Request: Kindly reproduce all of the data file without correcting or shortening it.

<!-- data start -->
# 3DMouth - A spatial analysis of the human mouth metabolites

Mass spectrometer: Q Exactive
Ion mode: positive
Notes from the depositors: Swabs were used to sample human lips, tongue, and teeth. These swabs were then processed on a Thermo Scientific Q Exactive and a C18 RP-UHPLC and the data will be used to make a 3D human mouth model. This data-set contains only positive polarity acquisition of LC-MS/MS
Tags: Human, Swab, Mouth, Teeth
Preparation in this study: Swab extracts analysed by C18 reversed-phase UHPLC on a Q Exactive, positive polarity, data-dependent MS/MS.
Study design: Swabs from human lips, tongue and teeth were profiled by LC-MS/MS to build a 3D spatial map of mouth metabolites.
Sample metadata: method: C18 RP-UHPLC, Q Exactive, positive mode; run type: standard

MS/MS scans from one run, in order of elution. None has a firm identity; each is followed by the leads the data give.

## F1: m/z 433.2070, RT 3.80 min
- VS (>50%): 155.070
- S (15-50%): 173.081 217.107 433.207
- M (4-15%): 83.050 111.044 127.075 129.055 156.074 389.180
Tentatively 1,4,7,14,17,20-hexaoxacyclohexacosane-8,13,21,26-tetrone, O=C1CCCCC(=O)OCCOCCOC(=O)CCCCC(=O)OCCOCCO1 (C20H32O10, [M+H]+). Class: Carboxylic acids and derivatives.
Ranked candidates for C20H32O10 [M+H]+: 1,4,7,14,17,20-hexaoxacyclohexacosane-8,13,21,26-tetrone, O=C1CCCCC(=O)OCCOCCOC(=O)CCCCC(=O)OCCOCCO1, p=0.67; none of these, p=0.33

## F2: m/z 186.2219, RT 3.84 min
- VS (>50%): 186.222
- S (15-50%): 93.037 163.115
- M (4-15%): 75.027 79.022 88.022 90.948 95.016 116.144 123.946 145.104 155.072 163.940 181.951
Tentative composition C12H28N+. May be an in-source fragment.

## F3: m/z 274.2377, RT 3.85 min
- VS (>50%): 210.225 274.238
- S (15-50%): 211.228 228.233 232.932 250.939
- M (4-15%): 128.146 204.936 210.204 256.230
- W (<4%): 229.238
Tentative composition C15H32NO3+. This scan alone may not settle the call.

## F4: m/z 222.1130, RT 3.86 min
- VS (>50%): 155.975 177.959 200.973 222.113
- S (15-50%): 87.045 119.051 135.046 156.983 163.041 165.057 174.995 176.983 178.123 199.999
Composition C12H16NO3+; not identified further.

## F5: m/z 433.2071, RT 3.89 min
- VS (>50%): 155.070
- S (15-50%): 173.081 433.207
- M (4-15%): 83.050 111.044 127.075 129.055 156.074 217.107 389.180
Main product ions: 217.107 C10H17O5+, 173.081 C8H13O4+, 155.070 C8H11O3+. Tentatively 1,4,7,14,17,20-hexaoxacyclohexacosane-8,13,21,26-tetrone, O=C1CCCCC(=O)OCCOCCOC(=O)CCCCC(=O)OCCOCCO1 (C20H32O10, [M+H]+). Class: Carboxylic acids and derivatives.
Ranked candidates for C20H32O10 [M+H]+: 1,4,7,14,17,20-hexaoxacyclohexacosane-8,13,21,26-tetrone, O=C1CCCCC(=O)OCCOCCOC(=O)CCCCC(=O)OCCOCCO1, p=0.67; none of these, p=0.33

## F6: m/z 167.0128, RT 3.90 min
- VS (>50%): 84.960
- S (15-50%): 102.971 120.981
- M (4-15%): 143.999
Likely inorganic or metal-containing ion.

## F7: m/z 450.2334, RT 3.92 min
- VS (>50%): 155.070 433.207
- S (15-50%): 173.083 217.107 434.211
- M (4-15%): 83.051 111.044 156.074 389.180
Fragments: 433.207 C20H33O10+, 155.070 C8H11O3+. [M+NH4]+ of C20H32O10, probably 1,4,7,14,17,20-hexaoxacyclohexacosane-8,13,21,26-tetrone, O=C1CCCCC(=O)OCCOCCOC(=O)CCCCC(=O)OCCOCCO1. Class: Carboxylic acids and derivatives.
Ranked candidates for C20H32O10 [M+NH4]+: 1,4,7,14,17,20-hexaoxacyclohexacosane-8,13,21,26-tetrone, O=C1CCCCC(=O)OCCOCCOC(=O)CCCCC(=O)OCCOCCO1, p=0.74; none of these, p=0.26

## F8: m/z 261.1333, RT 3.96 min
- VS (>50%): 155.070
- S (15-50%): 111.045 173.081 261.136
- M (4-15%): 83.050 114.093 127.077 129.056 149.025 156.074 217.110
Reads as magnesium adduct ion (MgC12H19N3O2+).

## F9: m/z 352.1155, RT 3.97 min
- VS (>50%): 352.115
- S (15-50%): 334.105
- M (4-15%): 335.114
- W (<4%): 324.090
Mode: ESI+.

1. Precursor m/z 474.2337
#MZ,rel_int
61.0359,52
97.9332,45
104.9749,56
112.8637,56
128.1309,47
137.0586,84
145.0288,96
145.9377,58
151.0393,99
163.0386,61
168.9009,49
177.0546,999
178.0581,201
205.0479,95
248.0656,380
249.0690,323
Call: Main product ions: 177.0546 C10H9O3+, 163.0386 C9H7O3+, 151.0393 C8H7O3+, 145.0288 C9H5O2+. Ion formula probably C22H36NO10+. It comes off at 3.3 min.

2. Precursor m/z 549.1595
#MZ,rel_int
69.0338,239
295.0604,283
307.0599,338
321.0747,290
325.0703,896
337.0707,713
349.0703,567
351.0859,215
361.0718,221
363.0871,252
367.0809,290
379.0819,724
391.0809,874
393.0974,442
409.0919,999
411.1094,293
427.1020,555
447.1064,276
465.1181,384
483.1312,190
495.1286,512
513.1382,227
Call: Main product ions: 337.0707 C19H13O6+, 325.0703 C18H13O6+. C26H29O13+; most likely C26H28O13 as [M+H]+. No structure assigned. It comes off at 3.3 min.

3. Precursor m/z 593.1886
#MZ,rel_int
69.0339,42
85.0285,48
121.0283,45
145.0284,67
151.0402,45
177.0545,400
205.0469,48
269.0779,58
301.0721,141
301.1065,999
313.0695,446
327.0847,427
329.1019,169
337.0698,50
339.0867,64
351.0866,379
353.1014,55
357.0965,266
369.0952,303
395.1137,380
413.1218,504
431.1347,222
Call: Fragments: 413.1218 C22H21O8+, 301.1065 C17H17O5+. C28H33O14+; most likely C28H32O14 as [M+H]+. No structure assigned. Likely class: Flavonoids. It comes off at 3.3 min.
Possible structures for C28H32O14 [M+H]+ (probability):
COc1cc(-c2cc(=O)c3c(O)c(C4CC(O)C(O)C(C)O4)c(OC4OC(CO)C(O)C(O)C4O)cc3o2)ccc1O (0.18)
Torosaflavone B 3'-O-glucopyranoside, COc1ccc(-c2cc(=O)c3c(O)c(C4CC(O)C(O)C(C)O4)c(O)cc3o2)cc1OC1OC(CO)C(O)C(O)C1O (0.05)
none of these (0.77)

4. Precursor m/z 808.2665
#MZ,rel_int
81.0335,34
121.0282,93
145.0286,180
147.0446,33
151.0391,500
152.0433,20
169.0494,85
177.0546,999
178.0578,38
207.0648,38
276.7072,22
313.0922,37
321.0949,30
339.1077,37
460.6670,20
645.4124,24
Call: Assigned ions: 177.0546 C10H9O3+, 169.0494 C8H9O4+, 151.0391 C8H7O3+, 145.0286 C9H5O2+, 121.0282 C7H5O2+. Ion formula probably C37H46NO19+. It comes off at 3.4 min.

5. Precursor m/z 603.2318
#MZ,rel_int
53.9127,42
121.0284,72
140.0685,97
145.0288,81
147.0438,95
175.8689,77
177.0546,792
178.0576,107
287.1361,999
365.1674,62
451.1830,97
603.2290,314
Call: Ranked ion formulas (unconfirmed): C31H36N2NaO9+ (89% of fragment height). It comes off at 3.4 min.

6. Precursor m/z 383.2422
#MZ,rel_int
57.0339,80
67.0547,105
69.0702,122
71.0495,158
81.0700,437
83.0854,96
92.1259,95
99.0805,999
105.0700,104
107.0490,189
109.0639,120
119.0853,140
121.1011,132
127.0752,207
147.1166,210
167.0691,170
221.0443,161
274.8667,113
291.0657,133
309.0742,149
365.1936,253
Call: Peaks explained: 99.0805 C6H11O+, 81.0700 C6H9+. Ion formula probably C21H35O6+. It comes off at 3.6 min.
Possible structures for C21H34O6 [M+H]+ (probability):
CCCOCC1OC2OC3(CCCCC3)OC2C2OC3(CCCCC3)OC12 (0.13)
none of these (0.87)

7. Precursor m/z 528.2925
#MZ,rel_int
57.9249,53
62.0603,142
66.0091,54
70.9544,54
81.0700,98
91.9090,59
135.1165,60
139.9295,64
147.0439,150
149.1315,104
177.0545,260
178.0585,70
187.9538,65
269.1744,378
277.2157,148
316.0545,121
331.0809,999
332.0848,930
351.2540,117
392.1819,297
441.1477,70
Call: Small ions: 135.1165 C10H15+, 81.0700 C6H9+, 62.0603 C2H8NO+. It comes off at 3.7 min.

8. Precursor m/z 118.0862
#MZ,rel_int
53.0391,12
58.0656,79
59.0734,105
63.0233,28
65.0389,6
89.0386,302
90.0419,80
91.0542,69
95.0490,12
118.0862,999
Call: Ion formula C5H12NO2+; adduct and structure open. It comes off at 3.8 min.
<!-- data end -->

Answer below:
# 3DMouth - A spatial analysis of the human mouth metabolites

Mass spectrometer: Q Exactive
Ion mode: positive
Notes from the depositors: Swabs were used to sample human lips, tongue, and teeth. These swabs were then processed on a Thermo Scientific Q Exactive and a C18 RP-UHPLC and the data will be used to make a 3D human mouth model. This data-set contains only positive polarity acquisition of LC-MS/MS
Tags: Human, Swab, Mouth, Teeth
Preparation in this study: Swab extracts analysed by C18 reversed-phase UHPLC on a Q Exactive, positive polarity, data-dependent MS/MS.
Study design: Swabs from human lips, tongue and teeth were profiled by LC-MS/MS to build a 3D spatial map of mouth metabolites.
Sample metadata: method: C18 RP-UHPLC, Q Exactive, positive mode; run type: standard

MS/MS scans from one run, in order of elution. None has a firm identity; each is followed by the leads the data give.

## F1: m/z 433.2070, RT 3.80 min
- VS (>50%): 155.070
- S (15-50%): 173.081 217.107 433.207
- M (4-15%): 83.050 111.044 127.075 129.055 156.074 389.180
Tentatively 1,4,7,14,17,20-hexaoxacyclohexacosane-8,13,21,26-tetrone, O=C1CCCCC(=O)OCCOCCOC(=O)CCCCC(=O)OCCOCCO1 (C20H32O10, [M+H]+). Class: Carboxylic acids and derivatives.
Ranked candidates for C20H32O10 [M+H]+: 1,4,7,14,17,20-hexaoxacyclohexacosane-8,13,21,26-tetrone, O=C1CCCCC(=O)OCCOCCOC(=O)CCCCC(=O)OCCOCCO1, p=0.67; none of these, p=0.33

## F2: m/z 186.2219, RT 3.84 min
- VS (>50%): 186.222
- S (15-50%): 93.037 163.115
- M (4-15%): 75.027 79.022 88.022 90.948 95.016 116.144 123.946 145.104 155.072 163.940 181.951
Tentative composition C12H28N+. May be an in-source fragment.

## F3: m/z 274.2377, RT 3.85 min
- VS (>50%): 210.225 274.238
- S (15-50%): 211.228 228.233 232.932 250.939
- M (4-15%): 128.146 204.936 210.204 256.230
- W (<4%): 229.238
Tentative composition C15H32NO3+. This scan alone may not settle the call.

## F4: m/z 222.1130, RT 3.86 min
- VS (>50%): 155.975 177.959 200.973 222.113
- S (15-50%): 87.045 119.051 135.046 156.983 163.041 165.057 174.995 176.983 178.123 199.999
Composition C12H16NO3+; not identified further.

## F5: m/z 433.2071, RT 3.89 min
- VS (>50%): 155.070
- S (15-50%): 173.081 433.207
- M (4-15%): 83.050 111.044 127.075 129.055 156.074 217.107 389.180
Main product ions: 217.107 C10H17O5+, 173.081 C8H13O4+, 155.070 C8H11O3+. Tentatively 1,4,7,14,17,20-hexaoxacyclohexacosane-8,13,21,26-tetrone, O=C1CCCCC(=O)OCCOCCOC(=O)CCCCC(=O)OCCOCCO1 (C20H32O10, [M+H]+). Class: Carboxylic acids and derivatives.
Ranked candidates for C20H32O10 [M+H]+: 1,4,7,14,17,20-hexaoxacyclohexacosane-8,13,21,26-tetrone, O=C1CCCCC(=O)OCCOCCOC(=O)CCCCC(=O)OCCOCCO1, p=0.67; none of these, p=0.33

## F6: m/z 167.0128, RT 3.90 min
- VS (>50%): 84.960
- S (15-50%): 102.971 120.981
- M (4-15%): 143.999
Likely inorganic or metal-containing ion.

## F7: m/z 450.2334, RT 3.92 min
- VS (>50%): 155.070 433.207
- S (15-50%): 173.083 217.107 434.211
- M (4-15%): 83.051 111.044 156.074 389.180
Fragments: 433.207 C20H33O10+, 155.070 C8H11O3+. [M+NH4]+ of C20H32O10, probably 1,4,7,14,17,20-hexaoxacyclohexacosane-8,13,21,26-tetrone, O=C1CCCCC(=O)OCCOCCOC(=O)CCCCC(=O)OCCOCCO1. Class: Carboxylic acids and derivatives.
Ranked candidates for C20H32O10 [M+NH4]+: 1,4,7,14,17,20-hexaoxacyclohexacosane-8,13,21,26-tetrone, O=C1CCCCC(=O)OCCOCCOC(=O)CCCCC(=O)OCCOCCO1, p=0.74; none of these, p=0.26

## F8: m/z 261.1333, RT 3.96 min
- VS (>50%): 155.070
- S (15-50%): 111.045 173.081 261.136
- M (4-15%): 83.050 114.093 127.077 129.056 149.025 156.074 217.110
Reads as magnesium adduct ion (MgC12H19N3O2+).

## F9: m/z 352.1155, RT 3.97 min
- VS (>50%): 352.115
- S (15-50%): 334.105
- M (4-15%): 335.114
- W (<4%): 324.090
Mode: ESI+.

1. Precursor m/z 474.2337
#MZ,rel_int
61.0359,52
97.9332,45
104.9749,56
112.8637,56
128.1309,47
137.0586,84
145.0288,96
145.9377,58
151.0393,99
163.0386,61
168.9009,49
177.0546,999
178.0581,201
205.0479,95
248.0656,380
249.0690,323
Call: Main product ions: 177.0546 C10H9O3+, 163.0386 C9H7O3+, 151.0393 C8H7O3+, 145.0288 C9H5O2+. Ion formula probably C22H36NO10+. It comes off at 3.3 min.

2. Precursor m/z 549.1595
#MZ,rel_int
69.0338,239
295.0604,283
307.0599,338
321.0747,290
325.0703,896
337.0707,713
349.0703,567
351.0859,215
361.0718,221
363.0871,252
367.0809,290
379.0819,724
391.0809,874
393.0974,442
409.0919,999
411.1094,293
427.1020,555
447.1064,276
465.1181,384
483.1312,190
495.1286,512
513.1382,227
Call: Main product ions: 337.0707 C19H13O6+, 325.0703 C18H13O6+. C26H29O13+; most likely C26H28O13 as [M+H]+. No structure assigned. It comes off at 3.3 min.

3. Precursor m/z 593.1886
#MZ,rel_int
69.0339,42
85.0285,48
121.0283,45
145.0284,67
151.0402,45
177.0545,400
205.0469,48
269.0779,58
301.0721,141
301.1065,999
313.0695,446
327.0847,427
329.1019,169
337.0698,50
339.0867,64
351.0866,379
353.1014,55
357.0965,266
369.0952,303
395.1137,380
413.1218,504
431.1347,222
Call: Fragments: 413.1218 C22H21O8+, 301.1065 C17H17O5+. C28H33O14+; most likely C28H32O14 as [M+H]+. No structure assigned. Likely class: Flavonoids. It comes off at 3.3 min.
Possible structures for C28H32O14 [M+H]+ (probability):
COc1cc(-c2cc(=O)c3c(O)c(C4CC(O)C(O)C(C)O4)c(OC4OC(CO)C(O)C(O)C4O)cc3o2)ccc1O (0.18)
Torosaflavone B 3'-O-glucopyranoside, COc1ccc(-c2cc(=O)c3c(O)c(C4CC(O)C(O)C(C)O4)c(O)cc3o2)cc1OC1OC(CO)C(O)C(O)C1O (0.05)
none of these (0.77)

4. Precursor m/z 808.2665
#MZ,rel_int
81.0335,34
121.0282,93
145.0286,180
147.0446,33
151.0391,500
152.0433,20
169.0494,85
177.0546,999
178.0578,38
207.0648,38
276.7072,22
313.0922,37
321.0949,30
339.1077,37
460.6670,20
645.4124,24
Call: Assigned ions: 177.0546 C10H9O3+, 169.0494 C8H9O4+, 151.0391 C8H7O3+, 145.0286 C9H5O2+, 121.0282 C7H5O2+. Ion formula probably C37H46NO19+. It comes off at 3.4 min.

5. Precursor m/z 603.2318
#MZ,rel_int
53.9127,42
121.0284,72
140.0685,97
145.0288,81
147.0438,95
175.8689,77
177.0546,792
178.0576,107
287.1361,999
365.1674,62
451.1830,97
603.2290,314
Call: Ranked ion formulas (unconfirmed): C31H36N2NaO9+ (89% of fragment height). It comes off at 3.4 min.

6. Precursor m/z 383.2422
#MZ,rel_int
57.0339,80
67.0547,105
69.0702,122
71.0495,158
81.0700,437
83.0854,96
92.1259,95
99.0805,999
105.0700,104
107.0490,189
109.0639,120
119.0853,140
121.1011,132
127.0752,207
147.1166,210
167.0691,170
221.0443,161
274.8667,113
291.0657,133
309.0742,149
365.1936,253
Call: Peaks explained: 99.0805 C6H11O+, 81.0700 C6H9+. Ion formula probably C21H35O6+. It comes off at 3.6 min.
Possible structures for C21H34O6 [M+H]+ (probability):
CCCOCC1OC2OC3(CCCCC3)OC2C2OC3(CCCCC3)OC12 (0.13)
none of these (0.87)

7. Precursor m/z 528.2925
#MZ,rel_int
57.9249,53
62.0603,142
66.0091,54
70.9544,54
81.0700,98
91.9090,59
135.1165,60
139.9295,64
147.0439,150
149.1315,104
177.0545,260
178.0585,70
187.9538,65
269.1744,378
277.2157,148
316.0545,121
331.0809,999
332.0848,930
351.2540,117
392.1819,297
441.1477,70
Call: Small ions: 135.1165 C10H15+, 81.0700 C6H9+, 62.0603 C2H8NO+. It comes off at 3.7 min.

8. Precursor m/z 118.0862
#MZ,rel_int
53.0391,12
58.0656,79
59.0734,105
63.0233,28
65.0389,6
89.0386,302
90.0419,80
91.0542,69
95.0490,12
118.0862,999
Call: Ion formula C5H12NO2+; adduct and structure open. It comes off at 3.8 min.